Unmasked: tycoon in tax haven secrets row – Luxembourg private jet mogul used European court to thwart Britain’s push for transparency
- Patrick Hansen was one of a small group that brought the case
- His success could allow companies to keep their owners’ identities hidden
- Ruling flies in face of Britain’s efforts to root out shell companies
Threat: The ECJ backed jet firm tycoon Patrick Hansen
A Luxembourg businessman has been unmasked as the prime mover behind a controversial legal victory which is threatening Britain’s efforts to fight tax haven secrecy.
Patrick Hansen, whose private jet firm has counted wealthy Russians among its clients, was one of a small group that brought the case. His success could allow companies based in territories, including the British Virgin Islands and the Channel Islands, to keep their owners’ identities hidden. The ruling by the European Court of Justice – the EU’s highest court – flies in the face of Britain’s efforts to root out shell companies.
Britain had hoped that access to ownership records would help to combat financial crime and terrorism. But Hansen, named in court papers only as ‘WM’, teamed up with a company called Sovim SA, registered in Luxembourg. They successfully argued that a public registry in Luxembourg would expose company owners to risks of ‘fraud, kidnapping, blackmail, extortion, harassment, violence or intimidation’.
The ECJ ruling has infuriated campaigners who are shocked a court would side with tax haven bosses over the interests of public transparency.
It is also likely to enrage those who fought to leave the European Union, only to have the ECJ bulldoze years of work by UK Ministers and dictate the behaviour of Crown Dependencies and Overseas Territories. Moran Harari, of the Tax Justice Network, said: ‘We urge EU governments to not accept a return to the dark ages of dirty money.’
Under pressure from Ministers, Overseas Territories such as the BVI and Bermuda, along with Crown Dependencies including Jersey and the Isle of Man, had promised there would be unrestricted public access to ownership records.
Hansen runs a private jet charter business called Luxaviation. Several of its planes were grounded earlier this year after Moscow’s invasion of Ukraine triggered sanctions against Russian oligarchs.
Recently discovered secret documents show that Hansen owned a holding company in the BVI with activities in Luxembourg, Cyprus and Russia, according to the International Consortium of Investigative Journalists.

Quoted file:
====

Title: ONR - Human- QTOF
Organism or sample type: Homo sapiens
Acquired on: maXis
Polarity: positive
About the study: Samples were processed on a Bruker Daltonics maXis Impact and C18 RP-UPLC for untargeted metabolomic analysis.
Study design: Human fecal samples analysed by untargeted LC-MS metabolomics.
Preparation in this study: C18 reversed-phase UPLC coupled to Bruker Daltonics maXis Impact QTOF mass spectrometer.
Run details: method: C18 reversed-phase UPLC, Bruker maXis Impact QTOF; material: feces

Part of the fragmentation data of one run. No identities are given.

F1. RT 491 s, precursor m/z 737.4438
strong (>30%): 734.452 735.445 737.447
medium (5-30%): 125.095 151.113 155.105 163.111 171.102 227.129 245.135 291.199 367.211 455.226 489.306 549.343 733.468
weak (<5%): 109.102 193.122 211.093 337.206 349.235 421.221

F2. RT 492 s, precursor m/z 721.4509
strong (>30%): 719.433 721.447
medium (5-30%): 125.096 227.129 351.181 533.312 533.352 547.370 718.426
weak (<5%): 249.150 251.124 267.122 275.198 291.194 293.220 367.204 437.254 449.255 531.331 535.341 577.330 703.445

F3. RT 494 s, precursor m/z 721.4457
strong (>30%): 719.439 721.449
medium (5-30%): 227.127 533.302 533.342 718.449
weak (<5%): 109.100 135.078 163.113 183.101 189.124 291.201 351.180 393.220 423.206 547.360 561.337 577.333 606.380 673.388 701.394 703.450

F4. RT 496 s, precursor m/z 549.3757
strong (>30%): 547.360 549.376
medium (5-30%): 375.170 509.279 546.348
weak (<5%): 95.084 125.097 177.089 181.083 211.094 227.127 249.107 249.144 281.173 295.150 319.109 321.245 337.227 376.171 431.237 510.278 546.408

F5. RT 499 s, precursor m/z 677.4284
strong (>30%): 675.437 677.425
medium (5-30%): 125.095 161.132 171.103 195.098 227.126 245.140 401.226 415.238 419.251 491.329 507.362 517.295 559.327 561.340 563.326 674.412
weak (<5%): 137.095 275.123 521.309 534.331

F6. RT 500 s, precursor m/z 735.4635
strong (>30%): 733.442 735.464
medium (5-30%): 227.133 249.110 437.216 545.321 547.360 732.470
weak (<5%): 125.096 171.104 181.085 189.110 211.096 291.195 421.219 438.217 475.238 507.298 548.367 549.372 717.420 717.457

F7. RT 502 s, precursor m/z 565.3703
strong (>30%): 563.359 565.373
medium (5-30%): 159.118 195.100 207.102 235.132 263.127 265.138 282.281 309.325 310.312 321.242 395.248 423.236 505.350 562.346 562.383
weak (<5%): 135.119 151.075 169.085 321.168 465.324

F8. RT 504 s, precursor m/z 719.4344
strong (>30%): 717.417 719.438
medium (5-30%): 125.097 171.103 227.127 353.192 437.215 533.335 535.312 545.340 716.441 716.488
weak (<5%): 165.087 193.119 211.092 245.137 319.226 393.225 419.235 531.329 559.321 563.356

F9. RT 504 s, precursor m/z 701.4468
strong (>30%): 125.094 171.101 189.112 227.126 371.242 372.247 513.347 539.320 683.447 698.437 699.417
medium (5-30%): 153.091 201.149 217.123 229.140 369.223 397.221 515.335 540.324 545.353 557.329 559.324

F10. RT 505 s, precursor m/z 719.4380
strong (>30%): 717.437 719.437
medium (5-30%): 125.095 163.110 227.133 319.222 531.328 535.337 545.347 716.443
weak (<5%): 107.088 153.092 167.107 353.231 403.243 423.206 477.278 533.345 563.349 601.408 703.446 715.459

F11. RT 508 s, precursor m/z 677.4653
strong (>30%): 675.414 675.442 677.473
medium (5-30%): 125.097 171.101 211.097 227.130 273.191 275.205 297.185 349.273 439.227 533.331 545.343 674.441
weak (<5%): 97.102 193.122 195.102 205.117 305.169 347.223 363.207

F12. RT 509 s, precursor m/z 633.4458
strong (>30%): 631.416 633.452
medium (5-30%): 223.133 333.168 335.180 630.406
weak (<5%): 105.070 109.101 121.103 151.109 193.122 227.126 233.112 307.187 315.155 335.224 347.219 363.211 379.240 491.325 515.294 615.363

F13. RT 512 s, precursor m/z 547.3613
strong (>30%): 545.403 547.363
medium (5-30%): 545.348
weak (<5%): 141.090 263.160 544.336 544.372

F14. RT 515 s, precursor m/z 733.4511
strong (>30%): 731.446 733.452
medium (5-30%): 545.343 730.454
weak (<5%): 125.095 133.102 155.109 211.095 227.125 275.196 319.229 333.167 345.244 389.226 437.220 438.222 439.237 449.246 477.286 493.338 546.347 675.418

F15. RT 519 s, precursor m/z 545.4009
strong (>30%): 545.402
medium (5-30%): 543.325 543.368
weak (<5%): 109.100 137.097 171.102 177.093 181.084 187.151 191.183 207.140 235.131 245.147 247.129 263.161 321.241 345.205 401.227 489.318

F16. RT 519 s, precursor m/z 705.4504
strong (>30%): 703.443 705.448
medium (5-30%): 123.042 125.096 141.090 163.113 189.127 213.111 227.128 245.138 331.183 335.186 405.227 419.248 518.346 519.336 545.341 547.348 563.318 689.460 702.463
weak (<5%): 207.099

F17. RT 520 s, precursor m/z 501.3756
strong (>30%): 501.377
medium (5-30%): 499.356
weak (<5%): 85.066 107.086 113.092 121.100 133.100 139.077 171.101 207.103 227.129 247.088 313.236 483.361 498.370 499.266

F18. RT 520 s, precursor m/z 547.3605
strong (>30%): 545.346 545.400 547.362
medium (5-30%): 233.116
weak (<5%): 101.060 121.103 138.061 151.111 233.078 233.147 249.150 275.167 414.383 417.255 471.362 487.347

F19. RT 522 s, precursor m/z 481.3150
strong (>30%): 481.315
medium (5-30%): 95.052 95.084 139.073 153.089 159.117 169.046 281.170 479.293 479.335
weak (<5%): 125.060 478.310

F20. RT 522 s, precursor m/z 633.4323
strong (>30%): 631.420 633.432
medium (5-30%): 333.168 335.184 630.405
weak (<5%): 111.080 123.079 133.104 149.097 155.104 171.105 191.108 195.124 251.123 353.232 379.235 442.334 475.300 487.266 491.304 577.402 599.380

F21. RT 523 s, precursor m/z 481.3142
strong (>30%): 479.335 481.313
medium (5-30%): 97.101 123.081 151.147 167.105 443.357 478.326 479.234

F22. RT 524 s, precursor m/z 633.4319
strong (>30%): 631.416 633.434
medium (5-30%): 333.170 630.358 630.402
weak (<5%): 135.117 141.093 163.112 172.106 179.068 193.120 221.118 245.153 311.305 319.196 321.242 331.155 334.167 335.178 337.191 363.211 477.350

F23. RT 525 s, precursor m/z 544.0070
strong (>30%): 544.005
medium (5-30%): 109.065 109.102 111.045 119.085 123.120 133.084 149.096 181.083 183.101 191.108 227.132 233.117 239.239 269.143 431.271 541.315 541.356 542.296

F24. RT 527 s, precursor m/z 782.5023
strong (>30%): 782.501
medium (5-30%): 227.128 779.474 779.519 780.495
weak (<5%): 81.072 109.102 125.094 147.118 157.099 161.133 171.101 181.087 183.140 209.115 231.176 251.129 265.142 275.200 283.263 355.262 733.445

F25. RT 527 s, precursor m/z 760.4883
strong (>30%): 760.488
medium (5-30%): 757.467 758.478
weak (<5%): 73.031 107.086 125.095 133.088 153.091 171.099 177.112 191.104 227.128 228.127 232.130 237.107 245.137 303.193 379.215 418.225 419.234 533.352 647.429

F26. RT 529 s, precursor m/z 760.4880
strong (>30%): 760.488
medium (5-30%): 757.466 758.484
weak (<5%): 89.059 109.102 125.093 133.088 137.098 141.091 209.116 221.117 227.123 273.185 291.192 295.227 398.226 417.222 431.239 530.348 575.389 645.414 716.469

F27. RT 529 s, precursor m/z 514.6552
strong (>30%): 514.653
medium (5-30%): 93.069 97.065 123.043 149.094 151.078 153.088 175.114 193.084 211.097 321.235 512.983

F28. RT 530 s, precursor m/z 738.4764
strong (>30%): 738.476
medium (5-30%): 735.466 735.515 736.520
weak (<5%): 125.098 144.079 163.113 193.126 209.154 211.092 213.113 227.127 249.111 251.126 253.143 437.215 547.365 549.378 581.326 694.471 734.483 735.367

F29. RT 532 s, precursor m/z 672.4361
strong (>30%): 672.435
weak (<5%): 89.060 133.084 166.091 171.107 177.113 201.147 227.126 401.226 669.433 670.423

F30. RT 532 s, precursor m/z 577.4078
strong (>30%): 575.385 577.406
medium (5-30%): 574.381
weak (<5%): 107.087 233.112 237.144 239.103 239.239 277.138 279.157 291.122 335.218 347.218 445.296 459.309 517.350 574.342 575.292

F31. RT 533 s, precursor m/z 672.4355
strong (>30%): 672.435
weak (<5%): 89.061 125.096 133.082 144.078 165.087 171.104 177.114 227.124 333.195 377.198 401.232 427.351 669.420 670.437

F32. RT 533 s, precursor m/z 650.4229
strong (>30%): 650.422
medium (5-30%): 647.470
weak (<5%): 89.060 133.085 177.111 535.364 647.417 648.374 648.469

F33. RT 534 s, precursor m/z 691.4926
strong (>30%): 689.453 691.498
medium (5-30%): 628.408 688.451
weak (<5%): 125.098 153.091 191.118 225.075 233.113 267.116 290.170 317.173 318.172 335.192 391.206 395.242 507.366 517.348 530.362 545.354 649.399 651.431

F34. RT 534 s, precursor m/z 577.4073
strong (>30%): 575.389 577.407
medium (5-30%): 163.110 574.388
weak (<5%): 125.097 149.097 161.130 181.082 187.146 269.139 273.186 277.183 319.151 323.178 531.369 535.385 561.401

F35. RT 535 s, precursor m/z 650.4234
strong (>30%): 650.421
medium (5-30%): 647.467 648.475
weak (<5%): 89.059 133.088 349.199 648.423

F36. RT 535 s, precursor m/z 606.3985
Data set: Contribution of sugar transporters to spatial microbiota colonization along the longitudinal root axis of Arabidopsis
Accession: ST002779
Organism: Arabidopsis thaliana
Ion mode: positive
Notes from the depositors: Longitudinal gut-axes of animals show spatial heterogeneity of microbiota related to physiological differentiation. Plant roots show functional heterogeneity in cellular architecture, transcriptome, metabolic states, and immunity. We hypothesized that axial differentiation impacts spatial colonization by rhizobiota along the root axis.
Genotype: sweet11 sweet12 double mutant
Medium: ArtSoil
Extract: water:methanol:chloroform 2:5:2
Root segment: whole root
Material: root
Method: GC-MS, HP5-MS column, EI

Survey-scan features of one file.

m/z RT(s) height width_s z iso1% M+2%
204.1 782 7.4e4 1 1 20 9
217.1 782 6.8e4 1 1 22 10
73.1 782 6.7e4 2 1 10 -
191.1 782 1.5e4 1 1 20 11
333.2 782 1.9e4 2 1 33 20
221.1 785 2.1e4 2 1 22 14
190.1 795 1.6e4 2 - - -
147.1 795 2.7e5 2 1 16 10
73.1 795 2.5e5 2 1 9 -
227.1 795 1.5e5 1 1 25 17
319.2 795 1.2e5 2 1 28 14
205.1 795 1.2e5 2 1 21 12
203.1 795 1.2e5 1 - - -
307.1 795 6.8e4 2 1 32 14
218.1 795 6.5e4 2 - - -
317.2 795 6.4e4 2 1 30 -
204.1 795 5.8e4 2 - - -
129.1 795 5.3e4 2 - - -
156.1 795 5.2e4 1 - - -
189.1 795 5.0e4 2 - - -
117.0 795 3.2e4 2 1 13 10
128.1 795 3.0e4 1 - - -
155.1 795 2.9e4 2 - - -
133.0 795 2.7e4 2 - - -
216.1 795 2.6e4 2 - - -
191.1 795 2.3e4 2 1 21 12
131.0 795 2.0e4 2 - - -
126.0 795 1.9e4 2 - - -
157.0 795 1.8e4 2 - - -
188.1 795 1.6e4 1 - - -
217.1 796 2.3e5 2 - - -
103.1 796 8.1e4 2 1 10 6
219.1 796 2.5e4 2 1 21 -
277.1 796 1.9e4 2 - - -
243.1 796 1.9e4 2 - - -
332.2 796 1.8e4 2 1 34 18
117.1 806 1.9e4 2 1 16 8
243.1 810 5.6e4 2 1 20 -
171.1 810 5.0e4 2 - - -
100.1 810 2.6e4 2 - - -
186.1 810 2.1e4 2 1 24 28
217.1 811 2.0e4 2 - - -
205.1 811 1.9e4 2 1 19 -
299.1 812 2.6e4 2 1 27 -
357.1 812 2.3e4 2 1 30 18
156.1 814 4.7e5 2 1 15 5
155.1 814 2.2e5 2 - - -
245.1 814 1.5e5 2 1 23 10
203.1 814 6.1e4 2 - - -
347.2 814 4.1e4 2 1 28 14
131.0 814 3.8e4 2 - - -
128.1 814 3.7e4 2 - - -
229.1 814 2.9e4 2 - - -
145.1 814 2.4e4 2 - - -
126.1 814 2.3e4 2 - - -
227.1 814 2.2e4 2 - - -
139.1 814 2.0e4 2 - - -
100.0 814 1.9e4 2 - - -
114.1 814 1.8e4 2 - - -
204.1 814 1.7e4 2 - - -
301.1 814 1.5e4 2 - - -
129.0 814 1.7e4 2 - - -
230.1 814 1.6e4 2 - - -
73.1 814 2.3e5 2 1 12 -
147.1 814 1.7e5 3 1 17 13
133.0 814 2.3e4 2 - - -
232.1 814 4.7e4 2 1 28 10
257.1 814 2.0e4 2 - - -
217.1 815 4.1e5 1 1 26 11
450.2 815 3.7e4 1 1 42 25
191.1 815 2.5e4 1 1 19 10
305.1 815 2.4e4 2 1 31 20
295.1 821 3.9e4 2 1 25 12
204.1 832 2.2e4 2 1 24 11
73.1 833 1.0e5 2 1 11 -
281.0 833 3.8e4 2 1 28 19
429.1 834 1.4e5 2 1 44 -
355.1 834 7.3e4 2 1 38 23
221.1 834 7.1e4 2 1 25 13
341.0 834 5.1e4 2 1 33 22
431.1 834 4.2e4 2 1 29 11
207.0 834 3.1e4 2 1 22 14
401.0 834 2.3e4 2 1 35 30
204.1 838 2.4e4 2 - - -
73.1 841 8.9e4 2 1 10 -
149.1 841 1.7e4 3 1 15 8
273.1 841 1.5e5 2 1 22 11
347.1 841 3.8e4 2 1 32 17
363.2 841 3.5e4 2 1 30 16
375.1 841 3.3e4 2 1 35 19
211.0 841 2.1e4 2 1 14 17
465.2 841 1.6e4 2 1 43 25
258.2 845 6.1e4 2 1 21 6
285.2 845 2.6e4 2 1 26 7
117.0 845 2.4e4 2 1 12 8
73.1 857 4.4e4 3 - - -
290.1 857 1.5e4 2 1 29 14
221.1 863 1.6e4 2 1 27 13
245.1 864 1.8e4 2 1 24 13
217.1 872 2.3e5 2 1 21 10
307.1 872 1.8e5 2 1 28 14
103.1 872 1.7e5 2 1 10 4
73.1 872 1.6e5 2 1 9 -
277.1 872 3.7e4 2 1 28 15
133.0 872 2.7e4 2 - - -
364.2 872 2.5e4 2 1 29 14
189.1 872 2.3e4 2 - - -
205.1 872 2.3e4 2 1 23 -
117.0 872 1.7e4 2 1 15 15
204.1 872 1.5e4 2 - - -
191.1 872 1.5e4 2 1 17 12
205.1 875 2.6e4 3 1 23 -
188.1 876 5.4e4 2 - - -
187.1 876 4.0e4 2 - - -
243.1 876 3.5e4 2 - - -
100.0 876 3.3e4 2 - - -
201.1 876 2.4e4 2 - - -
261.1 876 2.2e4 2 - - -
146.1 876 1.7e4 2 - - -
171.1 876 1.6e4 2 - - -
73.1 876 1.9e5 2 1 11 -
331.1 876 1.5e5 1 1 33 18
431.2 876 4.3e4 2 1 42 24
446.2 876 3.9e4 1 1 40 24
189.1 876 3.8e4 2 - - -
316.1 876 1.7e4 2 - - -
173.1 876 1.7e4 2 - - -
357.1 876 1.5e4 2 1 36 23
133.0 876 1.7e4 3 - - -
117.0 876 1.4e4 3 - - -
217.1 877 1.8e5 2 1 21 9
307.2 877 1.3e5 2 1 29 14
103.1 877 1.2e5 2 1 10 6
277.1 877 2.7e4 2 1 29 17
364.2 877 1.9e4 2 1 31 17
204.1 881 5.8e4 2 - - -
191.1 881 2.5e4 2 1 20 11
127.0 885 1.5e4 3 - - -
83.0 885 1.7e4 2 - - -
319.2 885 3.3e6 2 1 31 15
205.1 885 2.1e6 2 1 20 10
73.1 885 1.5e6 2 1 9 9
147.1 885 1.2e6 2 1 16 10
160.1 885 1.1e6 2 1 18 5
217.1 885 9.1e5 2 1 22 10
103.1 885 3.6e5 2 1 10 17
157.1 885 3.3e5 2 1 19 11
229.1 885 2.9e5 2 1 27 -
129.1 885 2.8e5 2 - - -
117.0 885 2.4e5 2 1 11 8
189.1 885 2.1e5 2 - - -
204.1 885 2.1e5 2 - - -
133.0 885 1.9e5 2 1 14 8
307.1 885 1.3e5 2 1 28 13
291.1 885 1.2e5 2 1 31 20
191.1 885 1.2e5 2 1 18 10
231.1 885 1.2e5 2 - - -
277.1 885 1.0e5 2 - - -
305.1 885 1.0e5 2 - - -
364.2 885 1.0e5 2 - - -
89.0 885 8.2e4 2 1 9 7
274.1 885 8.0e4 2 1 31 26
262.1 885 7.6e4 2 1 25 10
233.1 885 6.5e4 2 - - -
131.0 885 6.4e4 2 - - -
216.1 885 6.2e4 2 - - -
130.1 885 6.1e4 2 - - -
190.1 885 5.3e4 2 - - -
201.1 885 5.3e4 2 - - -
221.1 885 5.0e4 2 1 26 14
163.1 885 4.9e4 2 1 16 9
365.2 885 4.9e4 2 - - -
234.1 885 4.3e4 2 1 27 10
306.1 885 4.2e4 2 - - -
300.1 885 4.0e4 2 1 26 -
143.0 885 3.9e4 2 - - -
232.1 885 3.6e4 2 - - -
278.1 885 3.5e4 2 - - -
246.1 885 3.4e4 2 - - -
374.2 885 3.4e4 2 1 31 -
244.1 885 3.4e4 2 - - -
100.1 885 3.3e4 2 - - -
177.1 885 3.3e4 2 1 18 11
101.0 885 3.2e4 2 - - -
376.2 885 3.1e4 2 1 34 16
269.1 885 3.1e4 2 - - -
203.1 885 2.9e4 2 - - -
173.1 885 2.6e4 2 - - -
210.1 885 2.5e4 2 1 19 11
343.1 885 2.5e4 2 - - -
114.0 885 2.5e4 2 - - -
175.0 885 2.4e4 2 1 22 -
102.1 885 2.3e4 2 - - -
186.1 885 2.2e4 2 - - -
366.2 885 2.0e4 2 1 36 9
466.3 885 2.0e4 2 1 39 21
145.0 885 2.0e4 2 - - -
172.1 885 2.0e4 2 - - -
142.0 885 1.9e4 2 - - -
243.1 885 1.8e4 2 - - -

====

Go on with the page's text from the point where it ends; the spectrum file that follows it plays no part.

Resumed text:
All of the offshore financial centres contacted by the MoS said they were considering the judgment even though they are governed by UK – not EU – law.
The former finance minister of one major offshore jurisdiction, Bob Richards, welcomed the ruling, saying: ‘This is good news for Bermuda.’
A BVI-based lawyer specialising in asset recovery in fraud cases also backed the judgment. Martin Kenney said: ‘Public… registers are an affront to the right to privacy.
‘They also rarely have the intended effect of increasing effective enforcement.’
Dame Margaret Hodge, joint chair of the All-Party Parliamentary Group on Anti-Corruption and Responsible Tax, said it would be ‘outrageous’ if tax havens used the ruling ‘to turn back the clock on transparency’.
‘This country already has the dubious honour of being the jurisdiction of choice for dirty money,’ she said. ‘We need to hear a strong commitment to bring an end to this.’
Duncan Hames, Director of Policy at Transparency International UK, said: ‘Opaque companies in Britain’s Crown Dependencies and Overseas Territories have been used to facilitate economic crime on a global scale.
‘Britain’s offshore financial centres can still choose to end their role as destinations of choice for criminals. They should still make good on their commitment to open up their company registers by the end of 2023.’
Campaigners argue that corporations registered in such locations can be used to hide assets and avoid tax. Publicly available information sometimes fails to disclose the names of the legal owners of companies.
A leak of documents known as the Paradise Papers in 2017 revealed that many celebrities were making extensive use of tax havens. Those named included Formula 1 racing driver Lewis Hamilton, singers Madonna and Bono and disgraced film producer Harvey Weinstein.
A second Economic Crime Bill going through Parliament will force company owners to publicly verify their identity.
The Mail on Sunday contacted Hansen for comment.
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